Millions of fingerprint, facial, and other biometric recognition details already on the Dark Web: Internet Scambusters #1,059
Biometrics – the technology of using facial, fingerprint, and voice recognition to confirm your identity – promises to improve our security and maybe even replace passwords.
But is it safe? And if not, what can we do to protect against a future and growing threat?
No security technology is 100 percent safe, but there’s one important thing you can do to protect yourself from this threat, as we explain in this week’s issue.
Let's get started…
Your Key Weapon Against Biometric Data Theft
Security pros keep telling us that the age of the cumbersome use of passwords is nearly over and we'll all be using fingerprints, facial, eye-iris, voice recognition, and other forms of biometrics, even DNA, in their place.
But the bad news is that scammers and hackers have developed software and theft techniques so they can use biometrics and pretend they’re you.
And the really bad news is that millions of public biometric records are already for sale on the Dark Web for as little as $5. In fact, according to a biometric specialist in Dubai, hackers who stole a billion records in India have offered access to their database for just $8.
In another famous case, in 2019, fingerprint and facial records were stolen from a security firm’s database. Almost 28 million records subsequently appeared on the Dark Web – the Internet area that’s not indexed by search engines and where criminal activities are rife.
But hold on. We don’t want to panic you – yet. Yes, biometric hacking, as the crime is called, is here, but it’s still not widespread in the public domain.
However, it’s expected to spread rapidly as the technology is increasingly adopted by businesses and government organizations, but there are two very important things you can do to protect yourself. We’ll get to that shortly.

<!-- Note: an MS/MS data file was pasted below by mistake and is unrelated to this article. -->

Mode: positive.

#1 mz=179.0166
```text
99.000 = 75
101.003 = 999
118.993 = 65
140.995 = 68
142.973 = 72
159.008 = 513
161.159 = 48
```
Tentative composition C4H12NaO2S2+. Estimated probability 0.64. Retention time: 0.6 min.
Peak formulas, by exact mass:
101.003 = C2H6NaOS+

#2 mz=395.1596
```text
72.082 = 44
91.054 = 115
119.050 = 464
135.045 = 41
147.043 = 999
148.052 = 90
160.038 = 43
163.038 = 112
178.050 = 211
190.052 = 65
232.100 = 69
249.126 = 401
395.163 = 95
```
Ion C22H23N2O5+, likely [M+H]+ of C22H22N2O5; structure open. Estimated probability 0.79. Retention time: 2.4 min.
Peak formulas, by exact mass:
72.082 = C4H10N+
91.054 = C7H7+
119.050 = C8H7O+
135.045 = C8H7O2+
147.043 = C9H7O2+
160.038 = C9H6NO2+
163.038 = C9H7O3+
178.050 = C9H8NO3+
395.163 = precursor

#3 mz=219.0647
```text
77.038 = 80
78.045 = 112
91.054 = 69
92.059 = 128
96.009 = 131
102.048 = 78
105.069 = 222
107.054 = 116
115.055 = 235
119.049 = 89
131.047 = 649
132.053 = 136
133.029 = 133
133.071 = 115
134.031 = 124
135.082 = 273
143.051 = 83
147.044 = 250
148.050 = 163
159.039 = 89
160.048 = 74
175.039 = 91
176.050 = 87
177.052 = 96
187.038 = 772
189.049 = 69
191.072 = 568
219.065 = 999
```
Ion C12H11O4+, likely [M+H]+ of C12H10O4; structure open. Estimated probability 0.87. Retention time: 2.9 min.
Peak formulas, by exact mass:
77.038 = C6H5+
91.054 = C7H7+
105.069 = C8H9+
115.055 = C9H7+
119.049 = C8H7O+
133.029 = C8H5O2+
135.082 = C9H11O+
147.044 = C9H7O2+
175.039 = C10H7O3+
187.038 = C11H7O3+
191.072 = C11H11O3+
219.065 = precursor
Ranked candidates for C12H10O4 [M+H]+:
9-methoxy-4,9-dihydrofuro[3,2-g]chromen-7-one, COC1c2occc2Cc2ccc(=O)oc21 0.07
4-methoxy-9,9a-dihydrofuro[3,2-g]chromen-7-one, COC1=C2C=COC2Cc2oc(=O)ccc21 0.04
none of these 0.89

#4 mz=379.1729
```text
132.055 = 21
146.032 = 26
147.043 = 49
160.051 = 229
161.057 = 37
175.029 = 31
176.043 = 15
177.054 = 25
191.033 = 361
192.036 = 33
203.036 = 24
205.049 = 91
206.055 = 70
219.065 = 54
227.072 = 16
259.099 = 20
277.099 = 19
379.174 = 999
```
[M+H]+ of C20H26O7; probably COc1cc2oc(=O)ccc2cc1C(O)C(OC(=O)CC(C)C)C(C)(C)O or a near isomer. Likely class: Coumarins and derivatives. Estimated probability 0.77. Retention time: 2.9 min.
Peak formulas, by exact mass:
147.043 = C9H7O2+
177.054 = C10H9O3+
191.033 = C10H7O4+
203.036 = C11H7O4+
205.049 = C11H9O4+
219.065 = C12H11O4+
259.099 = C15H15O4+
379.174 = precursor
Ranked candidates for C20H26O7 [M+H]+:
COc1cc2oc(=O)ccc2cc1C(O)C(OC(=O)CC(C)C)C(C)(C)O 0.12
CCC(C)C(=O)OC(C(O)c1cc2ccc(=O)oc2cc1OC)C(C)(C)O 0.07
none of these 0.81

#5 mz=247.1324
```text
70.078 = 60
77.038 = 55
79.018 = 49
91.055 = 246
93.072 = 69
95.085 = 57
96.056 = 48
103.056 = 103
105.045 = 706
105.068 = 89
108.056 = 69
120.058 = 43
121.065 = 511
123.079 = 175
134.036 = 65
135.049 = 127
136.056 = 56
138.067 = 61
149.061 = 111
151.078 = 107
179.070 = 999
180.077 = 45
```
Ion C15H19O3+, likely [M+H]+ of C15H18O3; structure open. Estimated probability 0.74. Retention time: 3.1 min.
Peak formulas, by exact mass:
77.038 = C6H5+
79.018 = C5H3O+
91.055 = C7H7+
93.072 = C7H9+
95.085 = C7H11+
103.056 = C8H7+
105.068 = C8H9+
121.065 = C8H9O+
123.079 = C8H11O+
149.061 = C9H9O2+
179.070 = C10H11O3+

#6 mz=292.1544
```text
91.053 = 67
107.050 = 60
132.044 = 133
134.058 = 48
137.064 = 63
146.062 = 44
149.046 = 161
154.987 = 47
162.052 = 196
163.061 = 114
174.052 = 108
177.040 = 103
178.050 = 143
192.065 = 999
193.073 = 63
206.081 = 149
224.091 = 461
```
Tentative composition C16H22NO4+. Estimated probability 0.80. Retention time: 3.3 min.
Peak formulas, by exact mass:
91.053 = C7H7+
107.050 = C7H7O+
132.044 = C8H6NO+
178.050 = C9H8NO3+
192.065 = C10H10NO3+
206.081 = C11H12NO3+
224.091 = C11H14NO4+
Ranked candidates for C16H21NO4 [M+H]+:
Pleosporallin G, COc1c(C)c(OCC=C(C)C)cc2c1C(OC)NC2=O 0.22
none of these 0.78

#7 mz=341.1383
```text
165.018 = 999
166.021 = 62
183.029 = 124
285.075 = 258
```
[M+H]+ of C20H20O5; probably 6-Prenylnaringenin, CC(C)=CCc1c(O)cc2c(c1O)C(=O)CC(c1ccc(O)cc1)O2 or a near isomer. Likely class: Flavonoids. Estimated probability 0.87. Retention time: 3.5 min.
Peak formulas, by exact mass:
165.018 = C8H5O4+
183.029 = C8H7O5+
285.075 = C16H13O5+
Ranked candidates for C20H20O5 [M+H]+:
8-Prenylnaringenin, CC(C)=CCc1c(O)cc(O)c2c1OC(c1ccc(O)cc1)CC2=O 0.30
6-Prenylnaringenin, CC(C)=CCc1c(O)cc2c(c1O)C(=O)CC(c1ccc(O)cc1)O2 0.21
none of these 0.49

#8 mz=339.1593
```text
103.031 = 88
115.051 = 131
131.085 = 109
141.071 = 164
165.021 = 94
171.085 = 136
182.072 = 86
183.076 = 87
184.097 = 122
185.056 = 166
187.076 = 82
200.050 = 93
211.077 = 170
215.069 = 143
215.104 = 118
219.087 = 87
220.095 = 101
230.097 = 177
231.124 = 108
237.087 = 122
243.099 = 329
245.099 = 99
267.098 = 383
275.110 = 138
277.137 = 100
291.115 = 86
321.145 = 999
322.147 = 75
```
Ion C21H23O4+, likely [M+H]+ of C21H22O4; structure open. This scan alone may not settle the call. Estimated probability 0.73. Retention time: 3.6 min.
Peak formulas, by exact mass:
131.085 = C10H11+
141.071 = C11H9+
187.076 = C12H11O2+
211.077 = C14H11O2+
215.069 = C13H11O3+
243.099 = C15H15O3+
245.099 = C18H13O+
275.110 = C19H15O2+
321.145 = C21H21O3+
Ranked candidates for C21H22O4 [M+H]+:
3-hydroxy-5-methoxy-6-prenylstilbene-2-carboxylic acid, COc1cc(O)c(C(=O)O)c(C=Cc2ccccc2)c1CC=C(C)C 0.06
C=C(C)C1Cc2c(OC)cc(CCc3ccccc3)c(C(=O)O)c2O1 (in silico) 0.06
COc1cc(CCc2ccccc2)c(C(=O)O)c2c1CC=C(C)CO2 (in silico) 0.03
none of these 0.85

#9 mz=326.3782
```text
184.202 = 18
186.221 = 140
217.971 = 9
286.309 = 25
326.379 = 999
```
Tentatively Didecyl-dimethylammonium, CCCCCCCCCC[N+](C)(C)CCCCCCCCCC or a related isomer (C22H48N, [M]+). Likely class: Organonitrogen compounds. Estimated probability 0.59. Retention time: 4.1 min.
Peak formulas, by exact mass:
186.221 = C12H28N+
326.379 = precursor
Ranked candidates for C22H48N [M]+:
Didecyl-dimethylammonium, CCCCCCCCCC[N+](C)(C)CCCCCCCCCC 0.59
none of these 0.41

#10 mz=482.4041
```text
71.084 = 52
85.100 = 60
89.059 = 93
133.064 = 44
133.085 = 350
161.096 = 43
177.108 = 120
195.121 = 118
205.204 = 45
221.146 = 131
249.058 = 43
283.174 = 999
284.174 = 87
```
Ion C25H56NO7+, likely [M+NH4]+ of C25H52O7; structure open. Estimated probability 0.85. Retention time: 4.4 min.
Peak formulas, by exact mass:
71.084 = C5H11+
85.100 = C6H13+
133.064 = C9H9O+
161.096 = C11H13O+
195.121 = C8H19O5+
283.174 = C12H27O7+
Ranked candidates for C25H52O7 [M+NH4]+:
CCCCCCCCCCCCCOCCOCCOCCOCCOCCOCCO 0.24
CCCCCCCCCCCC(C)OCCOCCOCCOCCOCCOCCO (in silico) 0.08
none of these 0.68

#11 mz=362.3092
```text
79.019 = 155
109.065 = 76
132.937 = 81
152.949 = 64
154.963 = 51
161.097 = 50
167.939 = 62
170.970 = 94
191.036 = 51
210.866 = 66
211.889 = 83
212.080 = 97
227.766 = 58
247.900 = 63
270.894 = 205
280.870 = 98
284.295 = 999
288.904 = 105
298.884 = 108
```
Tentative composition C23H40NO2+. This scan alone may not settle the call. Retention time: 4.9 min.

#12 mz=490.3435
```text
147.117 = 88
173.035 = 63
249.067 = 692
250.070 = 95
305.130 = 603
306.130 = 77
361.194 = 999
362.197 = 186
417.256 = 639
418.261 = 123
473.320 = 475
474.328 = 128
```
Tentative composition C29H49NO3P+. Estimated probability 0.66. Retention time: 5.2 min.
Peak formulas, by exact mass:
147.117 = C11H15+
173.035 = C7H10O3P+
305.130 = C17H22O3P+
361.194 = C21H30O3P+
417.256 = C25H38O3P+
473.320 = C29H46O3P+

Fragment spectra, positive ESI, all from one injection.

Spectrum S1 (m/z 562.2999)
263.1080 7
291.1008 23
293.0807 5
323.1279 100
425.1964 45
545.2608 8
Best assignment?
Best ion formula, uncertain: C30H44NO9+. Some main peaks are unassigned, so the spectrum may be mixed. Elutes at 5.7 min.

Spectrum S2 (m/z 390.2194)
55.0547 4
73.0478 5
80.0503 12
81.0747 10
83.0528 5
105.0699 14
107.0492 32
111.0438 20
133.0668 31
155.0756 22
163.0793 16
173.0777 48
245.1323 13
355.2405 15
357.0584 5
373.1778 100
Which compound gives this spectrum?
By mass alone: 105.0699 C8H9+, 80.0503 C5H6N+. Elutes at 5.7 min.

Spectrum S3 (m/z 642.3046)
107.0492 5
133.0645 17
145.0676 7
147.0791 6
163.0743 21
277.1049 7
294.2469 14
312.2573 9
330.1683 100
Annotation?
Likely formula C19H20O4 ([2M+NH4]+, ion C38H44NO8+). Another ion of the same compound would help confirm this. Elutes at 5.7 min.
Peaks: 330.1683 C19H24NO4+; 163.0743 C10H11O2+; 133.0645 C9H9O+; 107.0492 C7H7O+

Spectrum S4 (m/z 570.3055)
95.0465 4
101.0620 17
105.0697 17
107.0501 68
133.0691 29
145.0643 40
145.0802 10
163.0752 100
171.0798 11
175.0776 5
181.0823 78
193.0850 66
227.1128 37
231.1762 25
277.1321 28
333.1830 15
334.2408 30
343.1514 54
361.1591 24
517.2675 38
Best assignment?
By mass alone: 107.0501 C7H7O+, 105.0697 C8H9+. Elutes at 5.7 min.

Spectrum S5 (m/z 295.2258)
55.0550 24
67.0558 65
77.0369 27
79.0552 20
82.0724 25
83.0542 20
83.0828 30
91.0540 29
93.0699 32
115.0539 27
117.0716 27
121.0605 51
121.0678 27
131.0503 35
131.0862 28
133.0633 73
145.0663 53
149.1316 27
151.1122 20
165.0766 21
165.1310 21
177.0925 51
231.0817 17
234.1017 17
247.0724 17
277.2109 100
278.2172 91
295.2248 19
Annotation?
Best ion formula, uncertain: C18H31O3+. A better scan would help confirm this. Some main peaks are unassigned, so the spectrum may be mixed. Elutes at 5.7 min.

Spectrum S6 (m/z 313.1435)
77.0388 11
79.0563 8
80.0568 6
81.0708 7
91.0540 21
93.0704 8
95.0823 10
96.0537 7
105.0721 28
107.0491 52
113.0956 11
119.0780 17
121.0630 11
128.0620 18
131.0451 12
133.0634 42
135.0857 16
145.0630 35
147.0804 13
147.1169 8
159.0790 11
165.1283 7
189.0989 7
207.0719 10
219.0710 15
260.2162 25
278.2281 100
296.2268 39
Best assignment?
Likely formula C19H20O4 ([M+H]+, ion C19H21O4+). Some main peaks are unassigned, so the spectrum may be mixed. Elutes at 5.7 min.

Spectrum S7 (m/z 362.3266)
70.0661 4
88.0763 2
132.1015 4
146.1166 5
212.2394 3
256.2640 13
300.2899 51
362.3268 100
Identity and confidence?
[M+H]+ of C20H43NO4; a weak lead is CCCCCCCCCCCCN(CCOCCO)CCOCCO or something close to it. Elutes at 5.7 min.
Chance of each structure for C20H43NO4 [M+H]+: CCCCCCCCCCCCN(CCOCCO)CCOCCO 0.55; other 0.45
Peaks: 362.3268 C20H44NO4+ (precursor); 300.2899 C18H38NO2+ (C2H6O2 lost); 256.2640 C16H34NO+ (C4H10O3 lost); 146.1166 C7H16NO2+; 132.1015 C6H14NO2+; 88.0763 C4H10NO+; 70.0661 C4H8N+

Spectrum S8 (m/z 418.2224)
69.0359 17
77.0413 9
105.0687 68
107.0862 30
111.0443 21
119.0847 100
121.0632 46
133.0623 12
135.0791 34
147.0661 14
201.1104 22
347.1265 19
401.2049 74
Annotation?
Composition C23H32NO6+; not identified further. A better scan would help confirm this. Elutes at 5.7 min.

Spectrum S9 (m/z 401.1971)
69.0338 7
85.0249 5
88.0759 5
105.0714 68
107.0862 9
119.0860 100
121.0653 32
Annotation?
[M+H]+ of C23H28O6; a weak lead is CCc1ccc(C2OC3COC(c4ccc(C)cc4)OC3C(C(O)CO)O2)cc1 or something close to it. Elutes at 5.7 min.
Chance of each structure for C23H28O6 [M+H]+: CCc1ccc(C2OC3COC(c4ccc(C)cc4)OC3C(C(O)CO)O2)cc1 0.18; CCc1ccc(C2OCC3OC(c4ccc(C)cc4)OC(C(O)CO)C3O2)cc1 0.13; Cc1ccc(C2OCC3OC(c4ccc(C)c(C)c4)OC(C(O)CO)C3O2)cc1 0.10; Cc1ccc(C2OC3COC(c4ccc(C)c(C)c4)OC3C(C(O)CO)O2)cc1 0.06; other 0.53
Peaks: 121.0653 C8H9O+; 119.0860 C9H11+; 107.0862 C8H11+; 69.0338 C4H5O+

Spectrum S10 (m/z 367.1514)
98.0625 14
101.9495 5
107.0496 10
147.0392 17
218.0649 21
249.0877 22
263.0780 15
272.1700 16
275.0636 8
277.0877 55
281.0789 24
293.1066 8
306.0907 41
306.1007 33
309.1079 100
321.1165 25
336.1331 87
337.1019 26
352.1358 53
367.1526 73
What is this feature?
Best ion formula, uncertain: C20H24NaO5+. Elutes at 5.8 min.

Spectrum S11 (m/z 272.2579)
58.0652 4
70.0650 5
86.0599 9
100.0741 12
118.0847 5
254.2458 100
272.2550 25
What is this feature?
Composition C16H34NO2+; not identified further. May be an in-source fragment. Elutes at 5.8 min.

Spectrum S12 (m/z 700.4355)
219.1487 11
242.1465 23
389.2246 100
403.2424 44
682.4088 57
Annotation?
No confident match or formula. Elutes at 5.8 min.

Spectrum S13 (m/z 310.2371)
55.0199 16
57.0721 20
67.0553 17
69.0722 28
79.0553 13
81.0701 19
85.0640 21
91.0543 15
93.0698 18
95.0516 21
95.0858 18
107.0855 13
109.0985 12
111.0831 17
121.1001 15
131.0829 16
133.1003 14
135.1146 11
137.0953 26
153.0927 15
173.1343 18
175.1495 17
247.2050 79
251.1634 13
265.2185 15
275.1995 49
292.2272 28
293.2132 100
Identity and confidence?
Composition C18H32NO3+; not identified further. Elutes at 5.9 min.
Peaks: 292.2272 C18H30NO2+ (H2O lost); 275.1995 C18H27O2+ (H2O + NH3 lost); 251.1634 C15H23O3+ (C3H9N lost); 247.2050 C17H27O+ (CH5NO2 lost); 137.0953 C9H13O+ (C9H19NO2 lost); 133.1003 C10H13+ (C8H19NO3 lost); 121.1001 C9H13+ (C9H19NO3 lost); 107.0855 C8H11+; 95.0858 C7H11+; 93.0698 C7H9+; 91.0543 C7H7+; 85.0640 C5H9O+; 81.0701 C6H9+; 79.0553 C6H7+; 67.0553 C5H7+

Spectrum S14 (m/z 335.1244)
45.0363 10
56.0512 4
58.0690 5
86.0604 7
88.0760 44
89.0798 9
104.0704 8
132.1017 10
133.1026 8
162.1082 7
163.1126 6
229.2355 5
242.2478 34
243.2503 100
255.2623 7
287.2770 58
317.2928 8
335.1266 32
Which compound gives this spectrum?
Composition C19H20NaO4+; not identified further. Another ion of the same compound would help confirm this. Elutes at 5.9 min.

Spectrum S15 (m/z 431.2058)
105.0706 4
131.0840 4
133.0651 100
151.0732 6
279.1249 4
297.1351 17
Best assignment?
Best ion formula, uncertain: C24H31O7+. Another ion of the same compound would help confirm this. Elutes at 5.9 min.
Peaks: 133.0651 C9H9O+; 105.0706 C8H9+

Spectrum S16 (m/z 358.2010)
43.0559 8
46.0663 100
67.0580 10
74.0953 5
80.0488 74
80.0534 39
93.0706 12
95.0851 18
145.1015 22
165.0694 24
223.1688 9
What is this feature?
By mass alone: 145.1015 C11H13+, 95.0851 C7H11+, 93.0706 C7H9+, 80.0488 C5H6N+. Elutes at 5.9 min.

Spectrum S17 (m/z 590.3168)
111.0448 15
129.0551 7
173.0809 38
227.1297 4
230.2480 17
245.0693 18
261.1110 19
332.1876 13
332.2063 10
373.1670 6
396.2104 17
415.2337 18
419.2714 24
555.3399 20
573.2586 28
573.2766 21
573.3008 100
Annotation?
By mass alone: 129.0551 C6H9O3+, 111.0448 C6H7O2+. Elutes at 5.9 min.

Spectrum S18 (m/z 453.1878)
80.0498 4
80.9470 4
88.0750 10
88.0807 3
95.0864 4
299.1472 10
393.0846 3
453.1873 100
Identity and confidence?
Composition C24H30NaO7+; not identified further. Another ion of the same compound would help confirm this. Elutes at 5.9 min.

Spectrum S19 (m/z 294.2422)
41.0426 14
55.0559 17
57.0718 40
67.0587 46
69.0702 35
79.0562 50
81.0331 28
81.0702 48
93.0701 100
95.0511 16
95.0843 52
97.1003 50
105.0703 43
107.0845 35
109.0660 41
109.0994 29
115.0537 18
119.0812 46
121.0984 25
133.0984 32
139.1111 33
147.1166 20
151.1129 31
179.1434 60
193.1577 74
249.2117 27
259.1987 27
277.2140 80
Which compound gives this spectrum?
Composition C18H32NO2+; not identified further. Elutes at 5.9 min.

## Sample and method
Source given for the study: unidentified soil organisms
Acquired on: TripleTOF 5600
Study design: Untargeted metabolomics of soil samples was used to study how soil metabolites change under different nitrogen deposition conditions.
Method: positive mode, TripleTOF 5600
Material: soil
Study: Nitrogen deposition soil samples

How is Biometric Data Stolen?
The biggest haul of stolen fingerprint, voice, and facial records comes from hacking the systems that store them. It's already happened a few times, going back to 2015 when the US Office of Personnel Management was hacked, giving access to fingerprint data of 5.6 million people.
Of course, there's not a lot that we consumers can do about that sort of crime, apart from being wary about who we give this precious information to.
More worrying from a public perspective is the amount of biometric information we give away freely on social media - from high resolution photos and videos on Facebook to pictures of eye makeup that users posted on TikTok. Experts have shown that these images can be used to trick scanners.
Another worry - though it's something for the future rather than today - is that we leave our fingerprints all over the place. Just waiting to be copied. And, as many scanners only use a tiny part of a fingerprint, it's relatively easy to reproduce enough to trick our devices.
Last October, leading security software firm Trend Micro published a 75-page report on the dangers we all face through biometric hacking.
"By publicly sharing certain kinds of content on social media, we give malicious actors the opportunity to source our biometrics," the report says. "By posting our voice messages, we expose voice patterns. By posting photo and video content, we expose our faces, retina, iris, ear shape patterns, and in some cases, palms and fingerprints."
The Most Important Action You Can Take
It's important to be aware of this and to exercise extreme caution when posting images on social media sites, especially in groups, public or private, where crooks may hang out. Keep your personal stuff for your own, privacy-protected page. And remember, your personal profile photo is usually available to anyone and everyone, so use a low-resolution image.